Question: Bedtools intersect alternatives available
0
gravatar for Jeffin Rockey
4 months ago by
Jeffin Rockey1000
Karimannoor
Jeffin Rockey1000 wrote:

What are the alternative tools available which can do what bedtools intersect does?

bedtools • 318 views
ADD COMMENTlink modified 4 months ago by Alex Reynolds27k • written 4 months ago by Jeffin Rockey1000
1

and why wouldn't you use "bedtools intersect" ?

ADD REPLYlink written 4 months ago by Pierre Lindenbaum116k
1

There are 10+ methylome bedfiles which have the positions of methylated bases. They are obtained through bwa-meth followed by methyldackel followed by conversion to bed. Roughly each file has 80,000,000+ entries. I was trying to intersect these with gene features like exons. The count came as expected. The problem is that I have around 50,000 genes. Bedtools intersect is taking approximately 5 minutes say in total for say exon, intron, promoter of one gene. If I extrapolate for 50,000 genes at that scale it would require weeks to get the intersection completed. (Tried bedops also but counts were different than with bedtools. )

I have been an avid user of bedtools ever since. But in this case even with sorted beds, I could not achieve the necessary speed.

That is why I asked for other alternatives.

ADD REPLYlink modified 4 months ago • written 4 months ago by Jeffin Rockey1000
1

That's a better description about the problem you are trying to solve.

Some ideas:

  • Use tabix to index your bed file. Doing this you can have random access to given regions.
  • Think about splitting your regions you want to intersect with and use gnu parallel

fin swimmer

ADD REPLYlink written 4 months ago by finswimmer9.8k

I see . How about parallelizing things per exon ?

ADD REPLYlink written 4 months ago by Pierre Lindenbaum116k

When I tried to ‎ parallelize bedtools, they are in fact individually slowing down effectively nullifying the expected advantage. I checked in different servers[256 GB], but this behaviour is recurring, may be something to do with RAM.

ADD REPLYlink written 4 months ago by Jeffin Rockey1000

Please confirm whether you are using bedtools intersect -sorted.

ADD REPLYlink written 4 months ago by John Marshall1.5k

John,

I remember so. Let me cross check again. Shall confirm on this at the earliest.

ADD REPLYlink written 4 months ago by Jeffin Rockey1000

John,

Confirmed. With -sorted itself it is slow.

Jeffin

ADD REPLYlink modified 4 months ago • written 4 months ago by Jeffin Rockey1000

It depens on what you want to "intersect".

ADD REPLYlink written 4 months ago by finswimmer9.8k

But what is the purpose? For some of the task "grep -f" or "join" command can also be used.

ADD REPLYlink written 4 months ago by toralmanvar750

If this is whole-genome sequencing, I recommend first running a basic intersect (either with bedtools or bedops) with just the gene regions, keeping only those bases that overlap with genes for the more detailed annotation tasks looking at exons, introns, etc. Odds are you want to separate the based into gene-overlapping and non-gene-overlapping anyway. You may also want to consider splitting the intersect for either type of annotation, i.e., run a separate process with a bed file only containing exons or introns, respectively.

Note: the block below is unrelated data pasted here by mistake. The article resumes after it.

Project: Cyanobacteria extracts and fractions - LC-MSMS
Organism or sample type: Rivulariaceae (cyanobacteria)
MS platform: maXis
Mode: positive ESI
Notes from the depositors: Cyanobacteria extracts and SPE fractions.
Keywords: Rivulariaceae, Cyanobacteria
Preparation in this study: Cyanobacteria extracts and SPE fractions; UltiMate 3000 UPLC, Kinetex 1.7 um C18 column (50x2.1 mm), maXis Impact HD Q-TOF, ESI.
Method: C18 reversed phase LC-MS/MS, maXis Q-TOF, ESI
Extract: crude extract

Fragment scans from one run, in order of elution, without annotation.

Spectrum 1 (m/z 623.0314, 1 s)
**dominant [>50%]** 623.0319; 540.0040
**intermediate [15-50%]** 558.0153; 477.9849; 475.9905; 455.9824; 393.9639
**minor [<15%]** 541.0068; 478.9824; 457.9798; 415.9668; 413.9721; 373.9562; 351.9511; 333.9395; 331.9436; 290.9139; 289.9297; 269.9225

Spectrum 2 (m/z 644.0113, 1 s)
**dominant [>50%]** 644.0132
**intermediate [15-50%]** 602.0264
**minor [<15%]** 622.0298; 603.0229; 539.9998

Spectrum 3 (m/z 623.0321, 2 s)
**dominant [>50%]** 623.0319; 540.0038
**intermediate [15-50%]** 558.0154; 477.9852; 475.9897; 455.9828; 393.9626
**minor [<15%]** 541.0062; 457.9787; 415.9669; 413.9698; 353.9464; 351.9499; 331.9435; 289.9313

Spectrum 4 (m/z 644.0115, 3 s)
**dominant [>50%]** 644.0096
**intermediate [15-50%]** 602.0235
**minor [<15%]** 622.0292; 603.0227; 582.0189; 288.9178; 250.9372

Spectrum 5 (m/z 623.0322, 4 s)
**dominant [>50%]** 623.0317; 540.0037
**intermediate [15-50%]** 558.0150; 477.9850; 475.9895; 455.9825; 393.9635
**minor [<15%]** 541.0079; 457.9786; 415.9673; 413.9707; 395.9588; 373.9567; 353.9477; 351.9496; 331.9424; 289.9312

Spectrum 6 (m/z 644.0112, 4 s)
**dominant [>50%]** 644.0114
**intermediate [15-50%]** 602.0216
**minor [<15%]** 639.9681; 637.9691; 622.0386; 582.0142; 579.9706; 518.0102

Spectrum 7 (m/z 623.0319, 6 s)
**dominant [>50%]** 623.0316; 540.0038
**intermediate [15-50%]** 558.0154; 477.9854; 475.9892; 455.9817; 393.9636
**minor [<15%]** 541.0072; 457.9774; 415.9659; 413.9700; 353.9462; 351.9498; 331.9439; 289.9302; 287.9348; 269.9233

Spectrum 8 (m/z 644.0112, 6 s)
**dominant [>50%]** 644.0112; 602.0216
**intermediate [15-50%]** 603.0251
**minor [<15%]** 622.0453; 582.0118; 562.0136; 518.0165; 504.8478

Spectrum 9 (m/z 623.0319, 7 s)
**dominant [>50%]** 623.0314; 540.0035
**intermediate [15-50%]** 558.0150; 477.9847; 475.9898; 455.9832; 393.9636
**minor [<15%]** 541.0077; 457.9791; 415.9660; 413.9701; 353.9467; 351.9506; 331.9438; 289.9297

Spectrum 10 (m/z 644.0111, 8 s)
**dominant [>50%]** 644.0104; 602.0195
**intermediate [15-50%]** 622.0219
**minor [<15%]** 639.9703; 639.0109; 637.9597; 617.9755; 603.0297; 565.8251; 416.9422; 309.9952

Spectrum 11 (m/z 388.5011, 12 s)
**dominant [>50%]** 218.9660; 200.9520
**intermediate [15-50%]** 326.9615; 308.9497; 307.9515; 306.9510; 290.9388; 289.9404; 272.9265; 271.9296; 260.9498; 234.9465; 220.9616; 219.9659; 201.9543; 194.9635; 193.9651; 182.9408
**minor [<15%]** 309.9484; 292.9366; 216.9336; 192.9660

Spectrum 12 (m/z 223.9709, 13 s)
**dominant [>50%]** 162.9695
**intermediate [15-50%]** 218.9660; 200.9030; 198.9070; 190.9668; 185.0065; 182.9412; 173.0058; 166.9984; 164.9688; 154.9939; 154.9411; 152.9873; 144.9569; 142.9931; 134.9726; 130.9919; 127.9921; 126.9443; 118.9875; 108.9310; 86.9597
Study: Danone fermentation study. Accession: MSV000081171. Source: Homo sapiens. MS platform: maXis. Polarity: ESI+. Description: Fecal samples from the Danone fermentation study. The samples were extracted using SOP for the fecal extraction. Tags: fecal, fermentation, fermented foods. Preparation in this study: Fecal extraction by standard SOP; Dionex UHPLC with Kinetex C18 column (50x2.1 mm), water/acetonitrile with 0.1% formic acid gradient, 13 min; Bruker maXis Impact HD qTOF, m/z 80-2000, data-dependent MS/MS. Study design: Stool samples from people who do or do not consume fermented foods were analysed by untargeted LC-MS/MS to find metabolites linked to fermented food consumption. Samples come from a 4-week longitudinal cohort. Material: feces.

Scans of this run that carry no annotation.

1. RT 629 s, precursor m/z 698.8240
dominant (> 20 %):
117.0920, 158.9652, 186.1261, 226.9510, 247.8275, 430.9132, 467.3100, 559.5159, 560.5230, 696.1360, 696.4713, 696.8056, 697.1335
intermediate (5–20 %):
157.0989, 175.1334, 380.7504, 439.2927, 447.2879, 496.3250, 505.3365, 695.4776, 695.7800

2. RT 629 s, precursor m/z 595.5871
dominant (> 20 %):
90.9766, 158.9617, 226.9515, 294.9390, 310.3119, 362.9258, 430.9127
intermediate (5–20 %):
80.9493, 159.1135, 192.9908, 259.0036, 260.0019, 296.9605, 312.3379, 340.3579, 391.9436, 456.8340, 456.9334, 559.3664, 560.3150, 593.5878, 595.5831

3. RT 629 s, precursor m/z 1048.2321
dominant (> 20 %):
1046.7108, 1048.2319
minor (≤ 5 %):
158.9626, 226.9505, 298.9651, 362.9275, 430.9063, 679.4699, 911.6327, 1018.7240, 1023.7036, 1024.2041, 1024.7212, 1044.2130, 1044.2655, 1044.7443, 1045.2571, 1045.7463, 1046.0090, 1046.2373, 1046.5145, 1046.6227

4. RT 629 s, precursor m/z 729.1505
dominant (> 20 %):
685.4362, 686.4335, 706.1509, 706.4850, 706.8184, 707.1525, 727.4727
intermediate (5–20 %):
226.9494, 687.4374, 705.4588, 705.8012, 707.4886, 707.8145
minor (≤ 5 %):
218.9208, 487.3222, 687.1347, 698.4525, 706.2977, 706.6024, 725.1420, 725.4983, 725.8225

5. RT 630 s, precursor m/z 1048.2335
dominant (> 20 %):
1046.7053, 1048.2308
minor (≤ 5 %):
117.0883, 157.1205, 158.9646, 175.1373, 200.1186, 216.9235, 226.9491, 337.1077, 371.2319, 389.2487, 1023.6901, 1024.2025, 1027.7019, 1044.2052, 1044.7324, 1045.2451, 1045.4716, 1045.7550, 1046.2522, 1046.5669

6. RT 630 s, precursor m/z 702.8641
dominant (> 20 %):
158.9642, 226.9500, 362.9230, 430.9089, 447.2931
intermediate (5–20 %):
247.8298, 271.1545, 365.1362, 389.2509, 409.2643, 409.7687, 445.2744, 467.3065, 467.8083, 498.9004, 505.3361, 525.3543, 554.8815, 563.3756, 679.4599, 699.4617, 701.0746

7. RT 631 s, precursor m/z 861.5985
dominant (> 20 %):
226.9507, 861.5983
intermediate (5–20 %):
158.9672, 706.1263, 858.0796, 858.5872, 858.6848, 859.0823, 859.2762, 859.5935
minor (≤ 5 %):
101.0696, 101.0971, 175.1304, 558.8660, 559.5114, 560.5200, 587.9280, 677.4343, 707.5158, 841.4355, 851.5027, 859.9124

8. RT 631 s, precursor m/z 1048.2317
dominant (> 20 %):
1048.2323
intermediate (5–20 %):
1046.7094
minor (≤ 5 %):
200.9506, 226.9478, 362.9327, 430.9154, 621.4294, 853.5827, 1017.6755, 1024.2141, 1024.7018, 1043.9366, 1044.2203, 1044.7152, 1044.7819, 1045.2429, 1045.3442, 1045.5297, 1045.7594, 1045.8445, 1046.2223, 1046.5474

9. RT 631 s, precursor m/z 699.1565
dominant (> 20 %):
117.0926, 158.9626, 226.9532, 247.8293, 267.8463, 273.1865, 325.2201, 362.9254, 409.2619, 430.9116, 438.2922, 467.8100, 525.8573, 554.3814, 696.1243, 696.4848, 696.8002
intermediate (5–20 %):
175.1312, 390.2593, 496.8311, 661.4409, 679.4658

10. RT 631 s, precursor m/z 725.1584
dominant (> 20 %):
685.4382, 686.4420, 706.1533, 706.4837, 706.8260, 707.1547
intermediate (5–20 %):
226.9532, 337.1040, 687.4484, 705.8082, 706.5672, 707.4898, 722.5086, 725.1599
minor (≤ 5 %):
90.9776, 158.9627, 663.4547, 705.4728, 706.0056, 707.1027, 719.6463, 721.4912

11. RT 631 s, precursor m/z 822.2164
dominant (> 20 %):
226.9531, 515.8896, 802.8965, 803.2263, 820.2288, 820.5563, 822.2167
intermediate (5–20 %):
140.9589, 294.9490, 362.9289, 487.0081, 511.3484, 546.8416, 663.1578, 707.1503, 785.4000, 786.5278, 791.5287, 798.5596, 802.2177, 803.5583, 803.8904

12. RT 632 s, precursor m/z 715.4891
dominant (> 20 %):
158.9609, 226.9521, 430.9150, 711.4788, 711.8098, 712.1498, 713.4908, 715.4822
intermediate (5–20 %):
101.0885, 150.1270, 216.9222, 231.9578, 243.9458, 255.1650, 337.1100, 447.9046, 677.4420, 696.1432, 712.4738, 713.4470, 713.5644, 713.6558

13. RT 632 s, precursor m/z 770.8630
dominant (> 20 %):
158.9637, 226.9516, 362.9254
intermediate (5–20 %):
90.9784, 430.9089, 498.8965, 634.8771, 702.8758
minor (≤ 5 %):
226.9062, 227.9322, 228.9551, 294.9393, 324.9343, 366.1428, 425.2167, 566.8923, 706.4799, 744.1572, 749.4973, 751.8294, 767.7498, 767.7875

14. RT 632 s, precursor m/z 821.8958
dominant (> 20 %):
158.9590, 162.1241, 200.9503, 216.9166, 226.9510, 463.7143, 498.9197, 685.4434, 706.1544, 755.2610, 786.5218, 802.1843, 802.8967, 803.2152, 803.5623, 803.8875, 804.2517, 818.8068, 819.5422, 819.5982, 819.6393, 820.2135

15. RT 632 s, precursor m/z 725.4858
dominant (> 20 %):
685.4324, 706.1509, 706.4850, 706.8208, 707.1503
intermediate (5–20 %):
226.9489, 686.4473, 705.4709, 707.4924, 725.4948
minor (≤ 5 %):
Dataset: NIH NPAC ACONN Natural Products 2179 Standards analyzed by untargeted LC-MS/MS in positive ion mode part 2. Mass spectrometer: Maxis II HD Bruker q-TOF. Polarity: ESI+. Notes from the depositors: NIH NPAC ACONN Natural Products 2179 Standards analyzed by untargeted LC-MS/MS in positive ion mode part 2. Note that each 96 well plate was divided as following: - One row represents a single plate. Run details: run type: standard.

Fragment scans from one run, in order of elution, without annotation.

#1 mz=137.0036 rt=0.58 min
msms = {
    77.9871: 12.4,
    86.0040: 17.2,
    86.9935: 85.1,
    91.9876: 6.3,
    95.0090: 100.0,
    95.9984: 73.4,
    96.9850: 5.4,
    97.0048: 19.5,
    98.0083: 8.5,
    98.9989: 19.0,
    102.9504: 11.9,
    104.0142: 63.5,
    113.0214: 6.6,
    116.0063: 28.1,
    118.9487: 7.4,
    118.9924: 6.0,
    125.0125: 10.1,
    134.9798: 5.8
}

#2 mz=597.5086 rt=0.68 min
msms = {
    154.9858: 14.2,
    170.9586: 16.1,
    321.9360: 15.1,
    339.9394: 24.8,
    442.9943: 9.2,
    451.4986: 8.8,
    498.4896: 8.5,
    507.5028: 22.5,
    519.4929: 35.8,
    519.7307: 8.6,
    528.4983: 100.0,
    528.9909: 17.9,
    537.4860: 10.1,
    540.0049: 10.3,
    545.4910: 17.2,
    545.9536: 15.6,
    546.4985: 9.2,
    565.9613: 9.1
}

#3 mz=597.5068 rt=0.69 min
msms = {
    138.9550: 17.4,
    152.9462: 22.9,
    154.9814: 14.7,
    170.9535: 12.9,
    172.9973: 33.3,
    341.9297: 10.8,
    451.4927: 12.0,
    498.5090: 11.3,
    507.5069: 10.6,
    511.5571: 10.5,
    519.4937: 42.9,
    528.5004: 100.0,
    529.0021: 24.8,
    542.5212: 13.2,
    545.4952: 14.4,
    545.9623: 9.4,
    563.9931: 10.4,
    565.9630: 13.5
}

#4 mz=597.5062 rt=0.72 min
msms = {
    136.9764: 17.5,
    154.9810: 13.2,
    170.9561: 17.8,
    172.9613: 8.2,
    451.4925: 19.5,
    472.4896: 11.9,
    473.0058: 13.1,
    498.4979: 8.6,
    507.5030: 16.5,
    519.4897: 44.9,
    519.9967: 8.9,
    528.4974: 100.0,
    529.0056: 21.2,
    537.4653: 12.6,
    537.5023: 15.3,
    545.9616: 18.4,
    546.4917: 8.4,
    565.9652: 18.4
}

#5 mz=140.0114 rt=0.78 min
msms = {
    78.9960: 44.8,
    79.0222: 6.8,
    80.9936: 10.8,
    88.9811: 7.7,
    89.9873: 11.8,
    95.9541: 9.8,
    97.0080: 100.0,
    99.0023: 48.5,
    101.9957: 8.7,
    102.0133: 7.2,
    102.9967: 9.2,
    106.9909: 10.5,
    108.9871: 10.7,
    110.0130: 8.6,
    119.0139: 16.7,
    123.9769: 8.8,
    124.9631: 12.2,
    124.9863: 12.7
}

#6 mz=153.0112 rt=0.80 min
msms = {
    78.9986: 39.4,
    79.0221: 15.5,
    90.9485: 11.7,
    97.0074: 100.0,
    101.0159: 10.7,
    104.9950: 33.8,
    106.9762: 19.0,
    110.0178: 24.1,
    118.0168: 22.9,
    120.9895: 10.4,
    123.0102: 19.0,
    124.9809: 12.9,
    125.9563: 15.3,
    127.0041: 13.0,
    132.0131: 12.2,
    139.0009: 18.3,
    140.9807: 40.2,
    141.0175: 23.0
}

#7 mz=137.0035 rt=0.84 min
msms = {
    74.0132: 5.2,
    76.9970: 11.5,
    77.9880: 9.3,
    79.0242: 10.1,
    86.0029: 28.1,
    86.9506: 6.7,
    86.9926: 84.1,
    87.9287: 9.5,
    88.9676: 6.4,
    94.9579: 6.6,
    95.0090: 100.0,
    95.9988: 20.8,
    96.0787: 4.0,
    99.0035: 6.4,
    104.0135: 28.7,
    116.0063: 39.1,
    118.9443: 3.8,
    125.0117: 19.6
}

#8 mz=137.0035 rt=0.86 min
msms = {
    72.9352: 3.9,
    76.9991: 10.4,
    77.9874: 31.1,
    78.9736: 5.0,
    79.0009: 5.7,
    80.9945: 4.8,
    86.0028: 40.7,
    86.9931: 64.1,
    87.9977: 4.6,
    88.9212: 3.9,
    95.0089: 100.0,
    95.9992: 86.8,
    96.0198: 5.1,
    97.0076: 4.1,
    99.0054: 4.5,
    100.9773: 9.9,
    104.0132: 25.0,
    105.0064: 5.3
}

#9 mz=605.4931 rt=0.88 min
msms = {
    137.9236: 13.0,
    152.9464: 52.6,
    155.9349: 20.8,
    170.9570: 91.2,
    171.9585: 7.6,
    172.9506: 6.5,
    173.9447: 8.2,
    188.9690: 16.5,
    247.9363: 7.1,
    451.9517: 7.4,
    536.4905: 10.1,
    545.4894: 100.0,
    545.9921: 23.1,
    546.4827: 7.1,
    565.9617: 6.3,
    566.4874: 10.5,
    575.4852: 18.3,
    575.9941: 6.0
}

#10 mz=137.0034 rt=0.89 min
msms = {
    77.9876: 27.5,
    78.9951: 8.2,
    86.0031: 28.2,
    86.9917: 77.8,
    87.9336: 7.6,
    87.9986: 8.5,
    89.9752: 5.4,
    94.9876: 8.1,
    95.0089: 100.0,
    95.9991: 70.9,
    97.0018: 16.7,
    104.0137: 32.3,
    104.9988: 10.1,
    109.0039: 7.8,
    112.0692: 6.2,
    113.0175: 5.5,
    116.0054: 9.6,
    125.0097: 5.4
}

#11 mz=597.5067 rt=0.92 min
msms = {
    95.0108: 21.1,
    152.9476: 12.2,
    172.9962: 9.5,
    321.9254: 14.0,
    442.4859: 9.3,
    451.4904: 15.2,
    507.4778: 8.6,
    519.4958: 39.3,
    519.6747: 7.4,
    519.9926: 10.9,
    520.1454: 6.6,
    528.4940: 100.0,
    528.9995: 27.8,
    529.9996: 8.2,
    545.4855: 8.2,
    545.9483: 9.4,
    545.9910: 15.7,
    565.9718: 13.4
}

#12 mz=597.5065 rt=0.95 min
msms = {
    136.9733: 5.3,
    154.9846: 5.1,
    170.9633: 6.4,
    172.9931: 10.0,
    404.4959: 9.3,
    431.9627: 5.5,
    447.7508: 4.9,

ADD REPLYlink written 4 months ago by Friederike2.5k
0
gravatar for Alex Reynolds
4 months ago by
Alex Reynolds27k
Seattle, WA USA
Alex Reynolds27k wrote:

You would need sorted inputs (sorted per sort-bed, not sure what sortBed does), but for faster options, bedops --intersect and bedops --element-of do different kinds of intersections.

If you're counting overlaps of elements by class: bedmap --count and bedmap --faster --count can be useful.

You can also use the --chrom operator with BEDOPS tools to trivially parallelize work by chromosome via GNU Parallel or HPC job schedulers.

ADD COMMENTlink modified 4 months ago • written 4 months ago by Alex Reynolds27k

Thanks Alex. I shall try with the mentioned options and see if they can be used instead.

ADD REPLYlink written 4 months ago by Jeffin Rockey1000

If you're not working with nested elements, --faster can speed things up even more than the usual bedops speedup. See the docs for a more detailed explanation of what nested elements are and if they can be used here.

ADD REPLYlink modified 4 months ago • written 4 months ago by Alex Reynolds27k

Alex, Even without --faster bedops was significantly faster and that speedup itself was sufficient. But the difference in results of --element-of 1 from bedtools intersect is what held me back from using bedops.

ADD REPLYlink written 4 months ago by Jeffin Rockey1000

I don't know what overlap criteria that bedtools uses as a default, but --element-of 1 is one or more bases of overlap. More stringent overlap can be specified with more bases or by using percentage, i.e. --element-of 100% for full enclosure. Also check that inputs are sorted, and that inputs are provided in the correct order, i.e. bedops -e 1 A B will give a different answer from bedops -e 1 B A

ADD REPLYlink modified 4 months ago • written 4 months ago by Alex Reynolds27k

is there a difference in how bedtools and bedops interpret the intervals? (i.e., zero-based half open vs. 1-based etc.)

ADD REPLYlink written 4 months ago by Friederike2.5k

Bedops works correctly with half-open, 0-based indexing. Not sure what other tools do.

ADD REPLYlink written 4 months ago by Alex Reynolds27k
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